Welcome back listeners to our Monday episode of the Speak Up For Blue Podcast! Today’s episode is dedicated to Andrew’s daughter Taya who turned eight today (happy birthday Taya)! Our goal here at SUFB is to make sure that children like Tea grow up with an appreciation and a sense of wonder for our ocean ecosystems. However, you can’t accurately inform future generations with just one side of the story; you have to discuss both. And many nature documentaries don’t do this.
The majority of them are incredible at showing audiences clips of healthy underwater habitats, but they come up short when discussing threats to these habitats. The problem with this is that these types of nature shows are practically the only educational ones out there. For an incredibly large amount of viewers, a national geographic documentary on the ocean may be their only exposure to marine ecology. And yes, we know that at the end of the day television networks care more about ratings than providing educational programming. And we also know that an entire show dedicated to shark finning is going to turn off a lot of viewers. However, when you make a nature documentary all about the ocean, you’ve got a tacit obligation to inform the viewer on your subject matter. That means for every coral reef video, you have an (albeit tacit) obligation to show videos of bleached reefs. If viewers find out you’re passing off a fictional situation as a nonfiction documentary, they get upset.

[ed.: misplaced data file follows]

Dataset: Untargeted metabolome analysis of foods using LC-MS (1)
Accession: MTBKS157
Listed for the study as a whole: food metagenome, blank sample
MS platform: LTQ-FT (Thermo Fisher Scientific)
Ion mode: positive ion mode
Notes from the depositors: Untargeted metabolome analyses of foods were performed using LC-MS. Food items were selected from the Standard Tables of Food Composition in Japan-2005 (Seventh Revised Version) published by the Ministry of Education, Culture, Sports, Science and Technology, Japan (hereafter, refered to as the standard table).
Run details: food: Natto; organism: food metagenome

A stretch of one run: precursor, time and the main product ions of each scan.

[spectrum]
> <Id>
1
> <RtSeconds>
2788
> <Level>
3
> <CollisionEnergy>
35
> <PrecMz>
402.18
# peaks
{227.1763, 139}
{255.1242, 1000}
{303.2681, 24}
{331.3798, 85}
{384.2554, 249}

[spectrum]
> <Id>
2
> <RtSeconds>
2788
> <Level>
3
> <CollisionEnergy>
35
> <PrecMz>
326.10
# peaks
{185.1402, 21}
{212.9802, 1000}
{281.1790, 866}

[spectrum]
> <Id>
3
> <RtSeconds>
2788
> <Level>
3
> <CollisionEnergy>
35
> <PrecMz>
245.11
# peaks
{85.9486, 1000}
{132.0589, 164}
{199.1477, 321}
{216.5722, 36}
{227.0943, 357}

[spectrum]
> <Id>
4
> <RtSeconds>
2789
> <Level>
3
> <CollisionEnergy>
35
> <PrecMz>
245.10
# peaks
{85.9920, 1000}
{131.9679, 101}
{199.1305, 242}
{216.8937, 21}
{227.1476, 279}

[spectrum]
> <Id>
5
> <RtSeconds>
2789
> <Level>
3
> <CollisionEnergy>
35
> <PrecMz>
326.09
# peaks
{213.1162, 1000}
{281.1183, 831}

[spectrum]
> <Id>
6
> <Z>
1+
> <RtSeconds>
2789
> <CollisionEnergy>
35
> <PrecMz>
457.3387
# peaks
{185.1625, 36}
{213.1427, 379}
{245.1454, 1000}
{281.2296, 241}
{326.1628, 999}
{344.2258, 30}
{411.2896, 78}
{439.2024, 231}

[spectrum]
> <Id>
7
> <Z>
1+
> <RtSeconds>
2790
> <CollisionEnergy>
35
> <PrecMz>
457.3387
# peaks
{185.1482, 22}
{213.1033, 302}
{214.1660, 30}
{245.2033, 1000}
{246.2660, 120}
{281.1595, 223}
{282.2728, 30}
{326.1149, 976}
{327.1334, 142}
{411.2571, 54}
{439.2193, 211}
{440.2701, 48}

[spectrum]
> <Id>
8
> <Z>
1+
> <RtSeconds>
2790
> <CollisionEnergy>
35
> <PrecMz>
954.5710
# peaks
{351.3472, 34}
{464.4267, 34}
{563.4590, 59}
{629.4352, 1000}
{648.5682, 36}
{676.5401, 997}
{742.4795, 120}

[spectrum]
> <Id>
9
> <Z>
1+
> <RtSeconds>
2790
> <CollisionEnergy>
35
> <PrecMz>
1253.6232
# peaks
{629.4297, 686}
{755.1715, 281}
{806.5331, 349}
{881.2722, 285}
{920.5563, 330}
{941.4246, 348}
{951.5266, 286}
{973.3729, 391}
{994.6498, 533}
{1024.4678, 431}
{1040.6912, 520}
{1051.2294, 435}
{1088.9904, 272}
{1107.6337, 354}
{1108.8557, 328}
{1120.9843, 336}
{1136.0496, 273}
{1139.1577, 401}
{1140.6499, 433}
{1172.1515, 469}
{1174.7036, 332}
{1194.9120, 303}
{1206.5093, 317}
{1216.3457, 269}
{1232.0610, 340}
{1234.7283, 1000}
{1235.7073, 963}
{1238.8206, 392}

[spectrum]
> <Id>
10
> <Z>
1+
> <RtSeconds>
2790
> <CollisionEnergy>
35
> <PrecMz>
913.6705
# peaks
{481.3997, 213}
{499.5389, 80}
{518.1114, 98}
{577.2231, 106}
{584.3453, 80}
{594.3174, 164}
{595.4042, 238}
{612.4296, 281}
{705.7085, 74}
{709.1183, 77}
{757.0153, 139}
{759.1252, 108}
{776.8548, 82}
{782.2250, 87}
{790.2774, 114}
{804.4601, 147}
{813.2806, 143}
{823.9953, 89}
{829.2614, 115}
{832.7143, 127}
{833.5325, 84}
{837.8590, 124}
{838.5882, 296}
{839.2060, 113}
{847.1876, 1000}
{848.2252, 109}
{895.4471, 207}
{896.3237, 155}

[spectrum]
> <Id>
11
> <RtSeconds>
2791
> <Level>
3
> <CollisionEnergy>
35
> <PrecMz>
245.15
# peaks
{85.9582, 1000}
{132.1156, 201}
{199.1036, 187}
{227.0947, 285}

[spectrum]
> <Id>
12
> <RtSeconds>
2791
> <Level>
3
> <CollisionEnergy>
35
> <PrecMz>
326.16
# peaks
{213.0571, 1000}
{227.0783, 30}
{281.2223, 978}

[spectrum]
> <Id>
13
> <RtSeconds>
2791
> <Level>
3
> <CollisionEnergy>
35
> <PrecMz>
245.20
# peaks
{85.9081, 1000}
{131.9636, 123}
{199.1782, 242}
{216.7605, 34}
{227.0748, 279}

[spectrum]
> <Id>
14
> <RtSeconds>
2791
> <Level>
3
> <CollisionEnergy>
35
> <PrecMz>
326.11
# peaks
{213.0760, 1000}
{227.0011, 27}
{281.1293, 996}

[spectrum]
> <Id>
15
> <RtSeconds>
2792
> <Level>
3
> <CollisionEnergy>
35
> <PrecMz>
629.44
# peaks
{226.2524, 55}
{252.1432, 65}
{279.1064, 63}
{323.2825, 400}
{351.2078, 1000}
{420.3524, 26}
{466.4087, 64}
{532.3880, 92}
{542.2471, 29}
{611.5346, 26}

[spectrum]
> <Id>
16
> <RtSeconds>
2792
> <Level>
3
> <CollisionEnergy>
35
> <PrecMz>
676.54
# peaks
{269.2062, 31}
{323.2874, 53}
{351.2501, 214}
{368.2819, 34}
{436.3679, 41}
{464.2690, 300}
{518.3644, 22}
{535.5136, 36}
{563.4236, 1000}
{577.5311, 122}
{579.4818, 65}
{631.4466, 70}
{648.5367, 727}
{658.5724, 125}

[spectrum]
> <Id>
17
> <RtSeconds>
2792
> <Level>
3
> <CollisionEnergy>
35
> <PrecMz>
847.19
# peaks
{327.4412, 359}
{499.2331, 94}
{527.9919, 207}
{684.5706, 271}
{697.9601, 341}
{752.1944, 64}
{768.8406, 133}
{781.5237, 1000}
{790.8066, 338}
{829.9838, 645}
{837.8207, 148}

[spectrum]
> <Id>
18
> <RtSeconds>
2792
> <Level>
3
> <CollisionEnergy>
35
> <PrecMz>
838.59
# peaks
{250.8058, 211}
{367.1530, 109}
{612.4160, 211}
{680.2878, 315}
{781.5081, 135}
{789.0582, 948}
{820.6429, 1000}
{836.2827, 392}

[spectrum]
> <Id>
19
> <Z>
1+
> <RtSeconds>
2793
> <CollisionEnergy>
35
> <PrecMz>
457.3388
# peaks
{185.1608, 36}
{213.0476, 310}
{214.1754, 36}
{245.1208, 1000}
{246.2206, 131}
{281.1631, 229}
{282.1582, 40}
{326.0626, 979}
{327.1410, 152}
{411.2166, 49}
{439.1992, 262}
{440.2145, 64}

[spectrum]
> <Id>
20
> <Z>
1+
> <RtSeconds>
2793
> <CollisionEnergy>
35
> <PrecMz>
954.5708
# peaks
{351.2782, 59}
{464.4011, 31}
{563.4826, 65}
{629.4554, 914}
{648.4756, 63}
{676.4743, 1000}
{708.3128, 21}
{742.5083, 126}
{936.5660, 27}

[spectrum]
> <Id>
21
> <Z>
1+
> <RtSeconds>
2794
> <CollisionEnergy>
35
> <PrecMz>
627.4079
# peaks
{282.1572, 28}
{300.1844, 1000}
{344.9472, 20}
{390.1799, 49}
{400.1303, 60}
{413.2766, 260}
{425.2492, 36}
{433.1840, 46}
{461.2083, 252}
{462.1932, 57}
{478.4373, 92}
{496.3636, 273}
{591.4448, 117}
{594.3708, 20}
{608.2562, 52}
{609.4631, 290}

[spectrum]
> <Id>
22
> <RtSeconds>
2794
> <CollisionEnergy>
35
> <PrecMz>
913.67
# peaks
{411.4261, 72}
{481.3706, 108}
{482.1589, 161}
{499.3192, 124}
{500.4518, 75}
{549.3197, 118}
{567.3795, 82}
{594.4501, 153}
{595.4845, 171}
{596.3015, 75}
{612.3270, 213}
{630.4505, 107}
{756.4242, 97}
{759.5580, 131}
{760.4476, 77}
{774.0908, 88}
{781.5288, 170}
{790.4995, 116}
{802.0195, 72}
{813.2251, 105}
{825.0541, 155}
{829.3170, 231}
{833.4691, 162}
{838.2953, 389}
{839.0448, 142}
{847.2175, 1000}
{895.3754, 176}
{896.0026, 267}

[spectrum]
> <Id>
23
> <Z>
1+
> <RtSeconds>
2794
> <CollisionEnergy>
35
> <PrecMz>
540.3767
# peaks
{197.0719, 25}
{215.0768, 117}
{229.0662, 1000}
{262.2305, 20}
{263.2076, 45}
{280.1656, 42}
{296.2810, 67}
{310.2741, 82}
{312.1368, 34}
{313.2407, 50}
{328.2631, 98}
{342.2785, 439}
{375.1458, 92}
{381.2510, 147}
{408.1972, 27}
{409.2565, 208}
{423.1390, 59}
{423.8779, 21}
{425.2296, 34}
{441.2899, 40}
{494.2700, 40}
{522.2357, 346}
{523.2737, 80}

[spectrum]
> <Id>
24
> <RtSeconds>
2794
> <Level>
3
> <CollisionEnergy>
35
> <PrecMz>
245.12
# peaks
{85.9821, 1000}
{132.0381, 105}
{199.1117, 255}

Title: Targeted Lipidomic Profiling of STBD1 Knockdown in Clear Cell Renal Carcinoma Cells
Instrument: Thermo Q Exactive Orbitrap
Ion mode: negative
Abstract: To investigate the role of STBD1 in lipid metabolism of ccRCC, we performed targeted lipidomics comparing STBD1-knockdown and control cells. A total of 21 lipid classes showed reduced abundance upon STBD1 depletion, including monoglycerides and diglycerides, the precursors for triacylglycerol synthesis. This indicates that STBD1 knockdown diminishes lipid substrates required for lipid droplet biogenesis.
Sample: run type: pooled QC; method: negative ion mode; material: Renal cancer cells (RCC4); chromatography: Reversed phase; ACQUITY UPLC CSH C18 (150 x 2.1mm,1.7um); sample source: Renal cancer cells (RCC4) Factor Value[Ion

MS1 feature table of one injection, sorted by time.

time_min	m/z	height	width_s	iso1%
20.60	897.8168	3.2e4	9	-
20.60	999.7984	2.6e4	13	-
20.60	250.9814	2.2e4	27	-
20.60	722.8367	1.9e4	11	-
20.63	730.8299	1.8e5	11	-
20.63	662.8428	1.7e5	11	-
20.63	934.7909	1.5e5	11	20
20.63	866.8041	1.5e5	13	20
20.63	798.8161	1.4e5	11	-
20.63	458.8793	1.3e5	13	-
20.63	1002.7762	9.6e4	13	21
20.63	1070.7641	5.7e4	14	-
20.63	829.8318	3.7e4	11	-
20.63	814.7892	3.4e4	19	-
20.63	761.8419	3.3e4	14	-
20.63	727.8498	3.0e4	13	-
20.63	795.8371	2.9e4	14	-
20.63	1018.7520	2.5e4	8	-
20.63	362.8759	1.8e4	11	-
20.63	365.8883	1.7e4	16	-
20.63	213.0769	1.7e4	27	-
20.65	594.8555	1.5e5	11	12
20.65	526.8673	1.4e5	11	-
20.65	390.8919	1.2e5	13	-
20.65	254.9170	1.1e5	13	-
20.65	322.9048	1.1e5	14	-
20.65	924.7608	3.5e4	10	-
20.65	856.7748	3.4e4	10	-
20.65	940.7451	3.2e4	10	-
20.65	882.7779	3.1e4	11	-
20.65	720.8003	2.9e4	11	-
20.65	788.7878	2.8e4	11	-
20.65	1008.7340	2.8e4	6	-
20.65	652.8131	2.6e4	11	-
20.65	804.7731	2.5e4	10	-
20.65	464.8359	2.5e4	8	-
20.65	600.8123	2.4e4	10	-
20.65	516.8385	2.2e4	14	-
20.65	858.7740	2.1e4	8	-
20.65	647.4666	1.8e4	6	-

The good news is there are a few great nature documentaries out there. Blackfish, The Cove, and Sharkwater are all great examples of powerful films that entertain as well as inform viewers on ocean conservation issues. Audiences leave these films equipped with the knowledge they need to influence change. And while many claim that ocean conservation issues are too depressing for television, we at SUFB disagree. First of all, if Game of Thrones has taught us anything it’s that you can never have too much death for TV. Secondly, there is more than enough television subject matter in ocean conservation. Create filmmakers can find ways to frame overfishing, coral bleaching, ocean acidification, deep-sea mining, and plastic pollution that attract and inform viewers. By discussing potential solutions to these conflicts, nature programs can avoid leaving their audience with a sense of doom and gloom. Instead, audiences will feel empowered to address the threats facing our oceans, and will now possess the knowledge to create positive change.
We at SUFB believe that there needs to be more of this sort of nature programming, shows that inform viewers on conservation issues in addition to conveying the wonder of marine habitats. This is why we’d like to announce that SUFB is in the process of developing a science, nature, and conservation media outlet designed to entertain and accurately inform the public on ocean-related issues. Our podcast is just one facet of this media outlet, we envision adding series of web videos, a YouTube channel, and a monthly online magazine. However, we want your input! In the comments section below, let us know what you would like to see or hear us cover. Is there something you’d like to learn more about, or something you’d like to hear our opinion on? Is there a guest you’d like Andrew to have on the show? This is your opportunity to speak up for our oceans and get involved in marine conservation!
Enjoy the Podcast!